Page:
When adding an answer to a ten year old question with twenty one other answers it is really important to include an explanation of your answer and to point out what new aspect of the question your answer addresses. With answers that are a series of commands it is useful to explain what each is doing and how to undo the effects of each of them if that is possible. The undo is important in case someone is able to perform the first few steps, but then encounters an error on a later step. – Jason Aller Apr 2 at 16:01
  • @JasonAller I think this is fairly self-explanatory though and it's the best answer here by far, the others are a joke. – Oliver Dixon May 13 at 13:07

If you're using TortoiseGit then follow the below steps:

  1. Go to your local checkout folder and right click to go to TortoiseGit -> Settings
  2. In the left pane choose Git -> Remote
  3. In the right pane choose origin
  4. Now change the URL text box value to where ever your new remote repository is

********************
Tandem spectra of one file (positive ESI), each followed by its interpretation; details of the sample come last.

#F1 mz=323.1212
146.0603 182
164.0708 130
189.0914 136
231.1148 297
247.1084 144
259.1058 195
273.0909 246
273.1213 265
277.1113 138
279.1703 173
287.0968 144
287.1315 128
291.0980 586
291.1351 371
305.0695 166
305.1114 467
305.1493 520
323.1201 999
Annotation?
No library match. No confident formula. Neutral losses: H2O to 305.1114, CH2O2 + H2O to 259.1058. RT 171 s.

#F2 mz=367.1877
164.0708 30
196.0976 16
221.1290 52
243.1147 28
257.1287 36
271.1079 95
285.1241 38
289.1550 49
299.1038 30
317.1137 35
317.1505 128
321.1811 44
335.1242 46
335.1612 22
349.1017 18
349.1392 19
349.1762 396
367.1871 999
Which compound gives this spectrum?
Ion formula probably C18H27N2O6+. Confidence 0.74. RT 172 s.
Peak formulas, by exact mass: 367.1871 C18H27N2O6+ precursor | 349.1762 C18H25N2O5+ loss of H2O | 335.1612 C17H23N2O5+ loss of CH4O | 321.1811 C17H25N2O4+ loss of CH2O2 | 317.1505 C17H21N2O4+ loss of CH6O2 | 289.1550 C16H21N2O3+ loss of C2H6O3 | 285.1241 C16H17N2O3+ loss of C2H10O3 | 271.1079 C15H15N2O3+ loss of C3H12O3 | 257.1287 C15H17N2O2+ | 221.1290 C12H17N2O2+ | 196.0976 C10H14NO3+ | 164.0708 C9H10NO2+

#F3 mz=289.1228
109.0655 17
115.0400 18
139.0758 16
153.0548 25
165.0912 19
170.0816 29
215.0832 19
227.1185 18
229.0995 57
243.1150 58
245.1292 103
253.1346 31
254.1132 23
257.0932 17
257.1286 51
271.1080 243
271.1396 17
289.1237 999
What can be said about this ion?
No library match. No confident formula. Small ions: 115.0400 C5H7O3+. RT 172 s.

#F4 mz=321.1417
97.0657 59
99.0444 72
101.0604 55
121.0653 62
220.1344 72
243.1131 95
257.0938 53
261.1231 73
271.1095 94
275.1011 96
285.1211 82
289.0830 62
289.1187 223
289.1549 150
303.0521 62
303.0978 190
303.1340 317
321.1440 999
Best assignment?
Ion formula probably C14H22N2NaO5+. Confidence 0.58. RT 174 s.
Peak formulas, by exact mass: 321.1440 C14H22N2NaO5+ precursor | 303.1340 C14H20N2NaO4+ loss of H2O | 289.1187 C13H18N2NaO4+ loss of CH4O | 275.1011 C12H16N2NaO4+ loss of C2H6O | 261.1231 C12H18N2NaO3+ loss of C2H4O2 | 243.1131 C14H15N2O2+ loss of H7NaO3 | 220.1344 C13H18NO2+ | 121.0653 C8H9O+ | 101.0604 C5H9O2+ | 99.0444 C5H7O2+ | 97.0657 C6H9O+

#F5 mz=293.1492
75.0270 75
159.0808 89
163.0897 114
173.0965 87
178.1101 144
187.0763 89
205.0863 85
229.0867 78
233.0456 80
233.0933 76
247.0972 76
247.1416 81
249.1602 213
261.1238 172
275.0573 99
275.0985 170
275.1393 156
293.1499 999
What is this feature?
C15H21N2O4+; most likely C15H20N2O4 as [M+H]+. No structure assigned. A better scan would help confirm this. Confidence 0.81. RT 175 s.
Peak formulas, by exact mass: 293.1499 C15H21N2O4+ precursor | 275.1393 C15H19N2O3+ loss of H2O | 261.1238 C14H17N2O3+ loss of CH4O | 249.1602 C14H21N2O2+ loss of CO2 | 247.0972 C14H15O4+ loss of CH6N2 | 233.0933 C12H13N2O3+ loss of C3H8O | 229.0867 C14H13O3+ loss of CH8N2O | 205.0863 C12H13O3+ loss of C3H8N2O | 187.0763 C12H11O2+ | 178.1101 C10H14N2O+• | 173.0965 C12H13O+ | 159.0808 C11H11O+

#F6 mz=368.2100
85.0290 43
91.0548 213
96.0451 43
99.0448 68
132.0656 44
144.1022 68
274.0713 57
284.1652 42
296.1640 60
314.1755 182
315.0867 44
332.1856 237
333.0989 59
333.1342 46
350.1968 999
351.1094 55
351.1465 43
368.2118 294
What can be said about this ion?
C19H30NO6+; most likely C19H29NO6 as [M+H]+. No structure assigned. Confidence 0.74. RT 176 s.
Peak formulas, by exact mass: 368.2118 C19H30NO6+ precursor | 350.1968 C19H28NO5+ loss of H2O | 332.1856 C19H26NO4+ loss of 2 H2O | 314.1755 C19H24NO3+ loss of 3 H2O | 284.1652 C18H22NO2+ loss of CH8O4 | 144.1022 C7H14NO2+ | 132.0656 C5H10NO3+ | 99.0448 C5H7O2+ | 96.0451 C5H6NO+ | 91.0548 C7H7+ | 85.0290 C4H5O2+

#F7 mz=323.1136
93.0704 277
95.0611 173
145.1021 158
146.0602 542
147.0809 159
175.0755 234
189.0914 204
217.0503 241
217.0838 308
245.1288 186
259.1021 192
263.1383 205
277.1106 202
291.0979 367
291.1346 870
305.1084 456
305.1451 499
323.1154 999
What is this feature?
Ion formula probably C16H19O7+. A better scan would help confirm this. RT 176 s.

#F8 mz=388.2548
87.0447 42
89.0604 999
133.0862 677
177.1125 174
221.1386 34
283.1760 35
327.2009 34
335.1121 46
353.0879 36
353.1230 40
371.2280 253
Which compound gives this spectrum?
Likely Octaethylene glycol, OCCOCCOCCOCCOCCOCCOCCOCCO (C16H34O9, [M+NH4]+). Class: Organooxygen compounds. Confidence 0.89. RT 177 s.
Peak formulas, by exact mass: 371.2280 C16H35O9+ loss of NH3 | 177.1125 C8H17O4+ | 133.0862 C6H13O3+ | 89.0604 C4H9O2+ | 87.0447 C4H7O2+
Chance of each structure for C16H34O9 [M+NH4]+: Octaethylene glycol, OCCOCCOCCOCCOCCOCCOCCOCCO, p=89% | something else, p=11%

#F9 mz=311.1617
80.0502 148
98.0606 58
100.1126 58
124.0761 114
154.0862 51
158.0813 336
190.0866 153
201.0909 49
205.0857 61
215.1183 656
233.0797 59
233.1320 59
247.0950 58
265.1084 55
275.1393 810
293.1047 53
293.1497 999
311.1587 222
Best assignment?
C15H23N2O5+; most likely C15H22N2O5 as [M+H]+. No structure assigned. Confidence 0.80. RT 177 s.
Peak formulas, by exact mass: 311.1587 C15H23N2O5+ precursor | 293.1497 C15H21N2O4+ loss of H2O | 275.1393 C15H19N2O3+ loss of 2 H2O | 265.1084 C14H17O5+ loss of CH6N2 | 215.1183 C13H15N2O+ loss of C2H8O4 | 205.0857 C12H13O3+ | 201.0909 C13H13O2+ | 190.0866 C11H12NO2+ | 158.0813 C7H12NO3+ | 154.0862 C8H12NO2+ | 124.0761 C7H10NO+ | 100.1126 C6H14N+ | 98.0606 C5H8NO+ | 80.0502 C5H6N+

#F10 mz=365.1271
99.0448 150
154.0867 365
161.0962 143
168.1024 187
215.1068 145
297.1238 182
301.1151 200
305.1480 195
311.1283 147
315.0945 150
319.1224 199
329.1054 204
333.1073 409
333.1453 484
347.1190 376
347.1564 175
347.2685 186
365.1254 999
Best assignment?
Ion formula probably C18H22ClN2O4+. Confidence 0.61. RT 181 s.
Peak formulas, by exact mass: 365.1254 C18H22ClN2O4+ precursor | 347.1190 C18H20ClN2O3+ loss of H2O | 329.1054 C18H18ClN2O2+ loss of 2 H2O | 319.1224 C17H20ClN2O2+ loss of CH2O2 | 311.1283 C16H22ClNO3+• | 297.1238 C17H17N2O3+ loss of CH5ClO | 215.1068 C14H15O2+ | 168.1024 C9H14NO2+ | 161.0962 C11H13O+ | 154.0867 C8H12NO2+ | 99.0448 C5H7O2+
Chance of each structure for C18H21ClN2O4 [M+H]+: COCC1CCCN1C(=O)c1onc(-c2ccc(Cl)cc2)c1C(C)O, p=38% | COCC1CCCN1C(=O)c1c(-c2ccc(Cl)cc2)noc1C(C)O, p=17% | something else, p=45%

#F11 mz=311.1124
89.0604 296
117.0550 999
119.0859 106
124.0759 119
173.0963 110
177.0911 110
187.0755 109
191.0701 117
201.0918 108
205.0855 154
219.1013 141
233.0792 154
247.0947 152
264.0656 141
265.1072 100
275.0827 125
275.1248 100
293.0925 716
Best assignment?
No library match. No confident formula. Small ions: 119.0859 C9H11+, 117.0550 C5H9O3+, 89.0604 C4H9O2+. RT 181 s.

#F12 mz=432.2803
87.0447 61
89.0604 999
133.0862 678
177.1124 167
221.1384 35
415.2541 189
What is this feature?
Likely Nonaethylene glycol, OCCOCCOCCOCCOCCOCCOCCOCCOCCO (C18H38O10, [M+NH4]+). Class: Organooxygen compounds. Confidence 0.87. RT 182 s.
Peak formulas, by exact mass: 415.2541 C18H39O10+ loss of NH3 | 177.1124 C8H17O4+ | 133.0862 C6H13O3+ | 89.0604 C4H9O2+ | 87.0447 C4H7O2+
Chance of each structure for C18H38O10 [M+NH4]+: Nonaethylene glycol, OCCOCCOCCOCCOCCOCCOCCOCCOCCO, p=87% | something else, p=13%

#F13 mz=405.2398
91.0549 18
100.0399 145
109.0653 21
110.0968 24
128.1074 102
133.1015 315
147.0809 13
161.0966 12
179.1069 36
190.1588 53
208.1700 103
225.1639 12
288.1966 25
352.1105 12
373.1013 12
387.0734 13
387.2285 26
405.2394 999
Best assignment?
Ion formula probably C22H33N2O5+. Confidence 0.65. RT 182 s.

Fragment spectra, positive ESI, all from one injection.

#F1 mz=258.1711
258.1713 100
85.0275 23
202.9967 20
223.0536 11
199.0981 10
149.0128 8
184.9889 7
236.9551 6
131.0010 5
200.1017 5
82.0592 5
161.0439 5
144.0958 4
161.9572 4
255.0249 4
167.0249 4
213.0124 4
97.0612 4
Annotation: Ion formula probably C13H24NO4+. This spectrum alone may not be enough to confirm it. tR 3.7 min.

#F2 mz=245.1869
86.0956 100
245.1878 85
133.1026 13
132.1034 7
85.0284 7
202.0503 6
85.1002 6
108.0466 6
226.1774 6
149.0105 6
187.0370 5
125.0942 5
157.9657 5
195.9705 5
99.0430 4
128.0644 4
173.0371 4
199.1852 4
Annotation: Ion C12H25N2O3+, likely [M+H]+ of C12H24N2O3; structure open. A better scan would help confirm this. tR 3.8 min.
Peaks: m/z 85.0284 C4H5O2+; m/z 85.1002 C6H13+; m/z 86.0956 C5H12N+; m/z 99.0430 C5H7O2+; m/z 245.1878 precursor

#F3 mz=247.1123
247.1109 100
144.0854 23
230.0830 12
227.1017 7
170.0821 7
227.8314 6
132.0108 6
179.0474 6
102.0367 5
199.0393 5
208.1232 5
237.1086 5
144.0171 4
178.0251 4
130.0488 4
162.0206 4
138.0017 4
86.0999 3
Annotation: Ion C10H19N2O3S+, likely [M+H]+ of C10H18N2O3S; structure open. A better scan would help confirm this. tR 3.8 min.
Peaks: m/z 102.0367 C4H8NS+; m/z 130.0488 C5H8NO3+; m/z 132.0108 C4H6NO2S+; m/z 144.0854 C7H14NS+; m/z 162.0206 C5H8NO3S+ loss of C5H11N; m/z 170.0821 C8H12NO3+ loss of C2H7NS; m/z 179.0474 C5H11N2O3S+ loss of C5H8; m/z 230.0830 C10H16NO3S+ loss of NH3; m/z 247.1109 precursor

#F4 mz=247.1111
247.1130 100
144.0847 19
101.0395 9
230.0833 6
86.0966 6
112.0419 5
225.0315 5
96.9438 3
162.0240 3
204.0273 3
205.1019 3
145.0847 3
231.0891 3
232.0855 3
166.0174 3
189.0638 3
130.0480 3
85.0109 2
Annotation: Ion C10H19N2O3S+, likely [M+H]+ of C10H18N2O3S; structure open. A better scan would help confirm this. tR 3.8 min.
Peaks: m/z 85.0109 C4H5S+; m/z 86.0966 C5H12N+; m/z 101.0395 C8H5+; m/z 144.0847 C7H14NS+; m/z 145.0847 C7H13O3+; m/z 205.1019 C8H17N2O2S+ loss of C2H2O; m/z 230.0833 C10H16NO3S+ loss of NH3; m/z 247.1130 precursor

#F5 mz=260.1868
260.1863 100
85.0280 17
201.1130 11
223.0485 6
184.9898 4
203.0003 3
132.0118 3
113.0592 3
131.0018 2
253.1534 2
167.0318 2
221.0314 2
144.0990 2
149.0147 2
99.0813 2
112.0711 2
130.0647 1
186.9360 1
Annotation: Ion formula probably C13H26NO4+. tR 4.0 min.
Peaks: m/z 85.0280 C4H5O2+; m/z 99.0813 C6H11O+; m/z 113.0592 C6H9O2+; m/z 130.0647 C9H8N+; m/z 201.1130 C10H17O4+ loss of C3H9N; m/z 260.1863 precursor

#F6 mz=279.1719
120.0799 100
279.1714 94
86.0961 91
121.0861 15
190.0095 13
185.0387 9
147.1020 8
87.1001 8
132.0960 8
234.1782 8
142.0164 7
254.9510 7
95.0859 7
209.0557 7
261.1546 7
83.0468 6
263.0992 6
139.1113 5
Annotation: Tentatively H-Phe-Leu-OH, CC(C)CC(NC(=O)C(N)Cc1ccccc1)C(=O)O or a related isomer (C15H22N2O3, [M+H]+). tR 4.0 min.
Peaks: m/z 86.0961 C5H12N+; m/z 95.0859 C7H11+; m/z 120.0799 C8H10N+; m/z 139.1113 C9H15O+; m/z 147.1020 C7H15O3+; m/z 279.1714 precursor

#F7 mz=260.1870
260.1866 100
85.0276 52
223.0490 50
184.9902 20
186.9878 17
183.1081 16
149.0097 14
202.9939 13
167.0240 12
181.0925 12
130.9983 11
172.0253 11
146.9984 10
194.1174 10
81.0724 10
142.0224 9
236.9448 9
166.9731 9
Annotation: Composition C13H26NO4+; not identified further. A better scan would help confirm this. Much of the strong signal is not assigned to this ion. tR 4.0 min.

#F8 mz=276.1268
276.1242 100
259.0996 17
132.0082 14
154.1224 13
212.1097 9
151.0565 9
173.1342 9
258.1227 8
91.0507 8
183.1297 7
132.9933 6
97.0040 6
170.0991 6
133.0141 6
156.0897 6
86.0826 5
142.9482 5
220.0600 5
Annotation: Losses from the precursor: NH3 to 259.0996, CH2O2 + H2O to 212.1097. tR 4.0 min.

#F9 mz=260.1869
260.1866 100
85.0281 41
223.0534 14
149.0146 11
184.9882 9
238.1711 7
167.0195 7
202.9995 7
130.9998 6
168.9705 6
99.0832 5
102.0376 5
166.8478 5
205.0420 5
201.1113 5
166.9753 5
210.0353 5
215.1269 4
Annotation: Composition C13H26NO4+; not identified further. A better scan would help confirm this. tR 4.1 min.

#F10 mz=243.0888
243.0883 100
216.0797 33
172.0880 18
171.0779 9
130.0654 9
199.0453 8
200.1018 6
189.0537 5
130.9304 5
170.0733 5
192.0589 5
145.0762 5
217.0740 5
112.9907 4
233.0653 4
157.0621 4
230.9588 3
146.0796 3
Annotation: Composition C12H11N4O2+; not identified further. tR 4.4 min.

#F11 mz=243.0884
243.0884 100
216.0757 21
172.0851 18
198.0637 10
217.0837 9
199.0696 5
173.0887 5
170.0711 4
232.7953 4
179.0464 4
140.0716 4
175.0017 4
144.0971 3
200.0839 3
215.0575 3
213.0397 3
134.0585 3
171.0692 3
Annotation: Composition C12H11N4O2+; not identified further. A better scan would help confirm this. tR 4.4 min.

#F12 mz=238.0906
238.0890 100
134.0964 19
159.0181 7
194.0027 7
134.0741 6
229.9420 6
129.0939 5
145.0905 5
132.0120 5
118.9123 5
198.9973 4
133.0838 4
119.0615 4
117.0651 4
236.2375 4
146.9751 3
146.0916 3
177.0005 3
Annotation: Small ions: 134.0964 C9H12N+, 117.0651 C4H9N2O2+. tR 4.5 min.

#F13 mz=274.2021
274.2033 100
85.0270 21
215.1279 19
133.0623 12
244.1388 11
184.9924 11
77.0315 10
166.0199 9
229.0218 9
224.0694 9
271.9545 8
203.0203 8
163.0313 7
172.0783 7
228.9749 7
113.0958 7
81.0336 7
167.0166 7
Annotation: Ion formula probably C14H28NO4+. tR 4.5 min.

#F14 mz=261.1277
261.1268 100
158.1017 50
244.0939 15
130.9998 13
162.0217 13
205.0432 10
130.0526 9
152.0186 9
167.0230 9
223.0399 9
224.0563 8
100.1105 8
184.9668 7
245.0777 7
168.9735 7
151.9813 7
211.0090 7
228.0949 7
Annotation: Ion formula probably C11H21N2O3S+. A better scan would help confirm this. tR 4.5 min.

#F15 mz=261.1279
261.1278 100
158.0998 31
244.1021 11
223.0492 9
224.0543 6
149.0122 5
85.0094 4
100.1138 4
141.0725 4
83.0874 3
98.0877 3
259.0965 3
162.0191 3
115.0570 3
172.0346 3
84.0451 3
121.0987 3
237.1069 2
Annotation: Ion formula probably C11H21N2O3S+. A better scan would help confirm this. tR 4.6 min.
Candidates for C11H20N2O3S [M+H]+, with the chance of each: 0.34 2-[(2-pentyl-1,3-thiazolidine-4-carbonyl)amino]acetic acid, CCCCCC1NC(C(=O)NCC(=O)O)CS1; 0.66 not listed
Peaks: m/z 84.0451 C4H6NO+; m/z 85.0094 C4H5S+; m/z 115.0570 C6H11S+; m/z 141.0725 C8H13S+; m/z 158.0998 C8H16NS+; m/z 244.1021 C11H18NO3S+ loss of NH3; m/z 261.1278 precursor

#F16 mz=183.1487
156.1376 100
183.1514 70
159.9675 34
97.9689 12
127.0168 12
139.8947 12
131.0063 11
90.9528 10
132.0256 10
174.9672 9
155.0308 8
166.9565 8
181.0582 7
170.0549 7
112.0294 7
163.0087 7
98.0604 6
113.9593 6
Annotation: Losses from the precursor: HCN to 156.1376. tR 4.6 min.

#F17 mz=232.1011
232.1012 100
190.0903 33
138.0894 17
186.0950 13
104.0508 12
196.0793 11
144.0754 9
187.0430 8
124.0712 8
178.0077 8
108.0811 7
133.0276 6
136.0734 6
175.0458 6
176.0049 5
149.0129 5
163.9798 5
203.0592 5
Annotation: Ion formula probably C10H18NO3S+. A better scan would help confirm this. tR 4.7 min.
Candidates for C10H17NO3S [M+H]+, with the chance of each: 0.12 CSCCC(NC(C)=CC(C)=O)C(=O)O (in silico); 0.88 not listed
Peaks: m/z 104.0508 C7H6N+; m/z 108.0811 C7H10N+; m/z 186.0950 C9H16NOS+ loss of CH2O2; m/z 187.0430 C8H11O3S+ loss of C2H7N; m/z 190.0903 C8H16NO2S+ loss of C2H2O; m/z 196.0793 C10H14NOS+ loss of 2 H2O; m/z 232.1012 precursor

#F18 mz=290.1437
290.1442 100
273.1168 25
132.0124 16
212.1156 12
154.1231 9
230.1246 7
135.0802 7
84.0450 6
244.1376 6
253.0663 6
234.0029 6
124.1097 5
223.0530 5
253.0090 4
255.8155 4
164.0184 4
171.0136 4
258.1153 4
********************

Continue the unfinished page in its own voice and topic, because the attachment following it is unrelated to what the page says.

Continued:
Your branch and all your local commits will remain intact and you can keep working as you were before.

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enter image description here

Troubleshooting :

You may encounter these errors when trying to changing a remote. No such remote '[name]'

This error means that the remote you tried to change doesn't exist:

git remote set-url sofake https://github.com/octocat/Spoon-Knife fatal: No such remote 'sofake'

Check that you've correctly typed the remote name.

Reference : https://help.github.com/articles/changing-a-remote-s-url/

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You can change the url by editing the config file. Go to your project root:

nano .git/config

Then edit the url field and set your new url. Save the changes. You can verify the changes by using the command.

git remote -v 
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To change the remote upstream: git remote set-url origin <url>